Now now, don't get carried away with the sarcasm and the evidence-based commenting or Orlowski will barge in and tell us how media companies are the best thing since sliced bread and all that sharing malarkey is the death; period.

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For some reason Film, Music and Game, companies equate every download with a lost sale, thats clearly not the case.

You do have assholes who just download it forever but then you get people who try it by pirating it and then get it or get it once its got to an affordable price (£60 games I'm looking at you...) you then have people who just download it and never watch half the crap they pirate because they are just addicted to the data and don't have time to watch or use half the shit they steal.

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Surprise, surprise!

> A study by the London School of Economics and Political Science has found that media companies are overstating their losses to piracy

No?!

SURELY YOU JEST!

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I'm right with you guys

Next, they'll be saying Hollywood engages in 'creative' accounting!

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Hollywood Boom

The music asshats should look at Hollywood. I realize the movies aren't the greatest, but they've really, really improved over the last few years.

Yes, yes, I know it is mostly recycling good stories with glitzy special effects, but they are at least somewhat entertaining and the resurgence of the industry proves it. If you make things people like they will pay for those things. If you aren't willing to cater to your customers you don't deserve to make scads of money.

I was always taught the customer is always wrong, but they have the money. If you want it, you better do what they want.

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Re: Hollywood Boom

The music asshats should look at Hollywood asshats.

There - fixed.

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Thumb Up

Re: Hollywood Boom

Fair enough!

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Anonymous Coward

No shit Sherlock

Of all the industries destined to meet the digital age head on, the music business was perhaps the most spectacularly temperamentally unsuited to take on the challenge, not least because the model they have been lovingly honing for 40 odd years long since stopped being about music at all and became almost entirely about marketing and packaging product. Musicians, engineers, hardware manufacturers and producers can all still be said to be creative, but the bit that is generally meant when talking about the industry, the executives, are creative pretty much only in respect of how they utilise accounting to avoid tax. By dithering about digital distribution for so long, they let "piracy" firmly establish itself without lawful alternative; their rather profitable "demise" is entirely of their own making. That the movie industry should watch the pile up and follow it happily is bewildering.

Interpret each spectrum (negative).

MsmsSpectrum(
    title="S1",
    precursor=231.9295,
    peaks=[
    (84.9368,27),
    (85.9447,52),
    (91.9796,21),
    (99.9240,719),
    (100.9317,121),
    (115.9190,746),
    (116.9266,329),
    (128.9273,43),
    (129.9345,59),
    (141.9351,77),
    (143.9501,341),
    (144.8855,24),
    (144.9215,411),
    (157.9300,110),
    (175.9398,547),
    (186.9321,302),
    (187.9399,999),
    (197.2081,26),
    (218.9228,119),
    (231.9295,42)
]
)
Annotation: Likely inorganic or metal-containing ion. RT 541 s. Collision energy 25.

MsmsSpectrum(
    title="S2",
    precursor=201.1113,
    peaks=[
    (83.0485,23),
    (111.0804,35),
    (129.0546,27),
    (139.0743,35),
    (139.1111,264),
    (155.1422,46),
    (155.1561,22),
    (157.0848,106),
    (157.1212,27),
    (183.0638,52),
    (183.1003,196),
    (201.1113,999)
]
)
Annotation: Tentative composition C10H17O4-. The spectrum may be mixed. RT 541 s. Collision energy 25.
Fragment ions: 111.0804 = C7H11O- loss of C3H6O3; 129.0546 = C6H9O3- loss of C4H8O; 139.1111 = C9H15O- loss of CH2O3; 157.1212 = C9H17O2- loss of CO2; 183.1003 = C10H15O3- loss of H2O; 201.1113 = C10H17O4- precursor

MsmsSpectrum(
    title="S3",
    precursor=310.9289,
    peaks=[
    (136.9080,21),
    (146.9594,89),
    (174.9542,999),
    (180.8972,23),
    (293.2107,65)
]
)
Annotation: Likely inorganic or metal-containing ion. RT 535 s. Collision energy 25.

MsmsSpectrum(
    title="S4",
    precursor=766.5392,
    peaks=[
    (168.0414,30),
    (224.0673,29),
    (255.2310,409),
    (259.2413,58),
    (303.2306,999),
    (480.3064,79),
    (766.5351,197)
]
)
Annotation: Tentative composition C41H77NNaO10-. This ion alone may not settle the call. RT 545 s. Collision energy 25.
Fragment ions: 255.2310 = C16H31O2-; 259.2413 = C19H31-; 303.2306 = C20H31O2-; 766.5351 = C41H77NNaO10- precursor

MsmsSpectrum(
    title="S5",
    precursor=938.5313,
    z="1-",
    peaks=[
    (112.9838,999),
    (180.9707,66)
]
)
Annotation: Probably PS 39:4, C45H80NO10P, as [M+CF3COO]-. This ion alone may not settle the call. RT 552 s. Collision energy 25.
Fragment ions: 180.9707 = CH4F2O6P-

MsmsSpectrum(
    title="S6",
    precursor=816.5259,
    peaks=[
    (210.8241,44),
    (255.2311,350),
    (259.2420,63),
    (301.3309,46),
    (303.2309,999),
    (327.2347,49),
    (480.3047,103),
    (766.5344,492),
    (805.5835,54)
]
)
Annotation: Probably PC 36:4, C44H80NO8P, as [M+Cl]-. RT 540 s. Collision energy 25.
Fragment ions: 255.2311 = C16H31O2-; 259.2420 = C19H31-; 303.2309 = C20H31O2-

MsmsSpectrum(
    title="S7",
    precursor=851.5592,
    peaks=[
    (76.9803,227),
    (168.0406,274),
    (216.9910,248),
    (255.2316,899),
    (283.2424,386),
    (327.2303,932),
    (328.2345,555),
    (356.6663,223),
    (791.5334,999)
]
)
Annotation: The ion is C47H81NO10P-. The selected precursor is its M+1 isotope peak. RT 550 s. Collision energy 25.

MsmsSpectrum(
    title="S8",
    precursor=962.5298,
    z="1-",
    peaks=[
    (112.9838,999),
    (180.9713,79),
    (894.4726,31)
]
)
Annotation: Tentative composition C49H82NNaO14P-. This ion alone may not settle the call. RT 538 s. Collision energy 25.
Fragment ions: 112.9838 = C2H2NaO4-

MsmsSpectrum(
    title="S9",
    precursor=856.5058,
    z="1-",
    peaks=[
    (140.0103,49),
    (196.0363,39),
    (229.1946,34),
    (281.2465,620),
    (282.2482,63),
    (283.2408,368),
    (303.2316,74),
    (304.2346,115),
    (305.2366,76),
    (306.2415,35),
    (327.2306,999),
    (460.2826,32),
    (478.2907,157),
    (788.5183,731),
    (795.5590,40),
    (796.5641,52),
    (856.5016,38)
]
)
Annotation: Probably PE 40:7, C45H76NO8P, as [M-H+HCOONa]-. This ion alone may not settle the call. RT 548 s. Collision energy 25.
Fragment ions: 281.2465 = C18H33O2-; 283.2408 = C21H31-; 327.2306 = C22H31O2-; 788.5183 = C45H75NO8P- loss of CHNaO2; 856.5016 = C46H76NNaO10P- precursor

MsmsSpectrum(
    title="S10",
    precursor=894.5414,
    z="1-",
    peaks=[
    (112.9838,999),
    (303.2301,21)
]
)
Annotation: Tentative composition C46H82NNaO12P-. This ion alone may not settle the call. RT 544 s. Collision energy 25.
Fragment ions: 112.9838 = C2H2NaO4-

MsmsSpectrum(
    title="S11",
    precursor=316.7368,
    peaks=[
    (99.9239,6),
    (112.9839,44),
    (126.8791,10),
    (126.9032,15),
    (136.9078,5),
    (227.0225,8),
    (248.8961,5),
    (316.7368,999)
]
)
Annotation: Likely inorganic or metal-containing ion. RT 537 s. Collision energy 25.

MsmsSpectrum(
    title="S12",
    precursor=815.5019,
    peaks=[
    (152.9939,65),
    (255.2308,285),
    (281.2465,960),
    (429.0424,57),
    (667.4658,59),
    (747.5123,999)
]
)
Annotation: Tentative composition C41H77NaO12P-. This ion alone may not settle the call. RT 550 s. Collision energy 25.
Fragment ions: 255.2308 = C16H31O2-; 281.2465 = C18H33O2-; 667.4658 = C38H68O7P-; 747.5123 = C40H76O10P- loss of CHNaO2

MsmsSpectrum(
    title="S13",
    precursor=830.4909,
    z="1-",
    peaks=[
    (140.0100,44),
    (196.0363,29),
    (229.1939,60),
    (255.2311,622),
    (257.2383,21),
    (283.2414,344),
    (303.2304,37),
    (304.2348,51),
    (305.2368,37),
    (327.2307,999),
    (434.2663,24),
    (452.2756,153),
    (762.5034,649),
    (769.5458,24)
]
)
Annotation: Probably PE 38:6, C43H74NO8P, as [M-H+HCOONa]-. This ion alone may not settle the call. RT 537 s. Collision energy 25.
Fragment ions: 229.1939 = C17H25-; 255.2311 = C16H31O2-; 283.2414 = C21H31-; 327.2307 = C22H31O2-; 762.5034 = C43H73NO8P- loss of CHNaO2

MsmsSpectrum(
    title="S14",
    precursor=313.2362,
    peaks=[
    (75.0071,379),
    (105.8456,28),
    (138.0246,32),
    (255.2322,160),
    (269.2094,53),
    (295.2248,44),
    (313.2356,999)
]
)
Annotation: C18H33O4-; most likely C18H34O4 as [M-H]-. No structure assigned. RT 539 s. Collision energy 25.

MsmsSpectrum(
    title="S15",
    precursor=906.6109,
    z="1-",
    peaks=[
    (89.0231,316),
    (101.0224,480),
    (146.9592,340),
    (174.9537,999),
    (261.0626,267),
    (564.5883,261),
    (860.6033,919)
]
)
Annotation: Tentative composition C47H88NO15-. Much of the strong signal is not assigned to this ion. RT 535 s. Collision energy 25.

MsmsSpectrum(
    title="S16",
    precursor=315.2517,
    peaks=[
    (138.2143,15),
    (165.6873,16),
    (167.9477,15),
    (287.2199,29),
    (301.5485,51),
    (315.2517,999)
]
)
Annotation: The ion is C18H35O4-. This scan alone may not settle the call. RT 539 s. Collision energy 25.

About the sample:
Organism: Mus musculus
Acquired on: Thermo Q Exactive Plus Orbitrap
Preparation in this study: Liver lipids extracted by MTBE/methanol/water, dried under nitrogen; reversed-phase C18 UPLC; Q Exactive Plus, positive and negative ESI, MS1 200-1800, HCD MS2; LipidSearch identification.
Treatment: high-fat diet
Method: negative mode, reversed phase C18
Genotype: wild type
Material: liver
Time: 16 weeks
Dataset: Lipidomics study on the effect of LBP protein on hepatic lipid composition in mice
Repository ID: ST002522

When the music biz wails about wanting to break knuckles, the people handing them the hammer are of course politicians; a genuinely natural marriage of those who really don't get change in general and anything to do with computers in particular. They also share a contempt for their core constituencies; the music buying public for one, and the politicians natural fear of "the mob" driving their derision for the pesky electorate. If there's one thing politicians do know how to do though, it's wag their fingers a lot while "getting tough with..." and declaring the odd "war on xyz". It plays well with the press, which of course is exactly the intended target audience. And both love nothing better than an economy-expanding obedient cash cow.

There was a time when stuffing the worlds parliaments with lawyers, landed gentry, wealthy investment bankers and lobby fodder probably made sense, but its long, long gone, and if we don't want to end up as The Land Of Missed Opportunities we'd be wise to start picking parties and candidates whose skills and knowledge reflect the 21st century and a world we might want, rather than those unfit to manage even a rerun of the Industrial Revolution.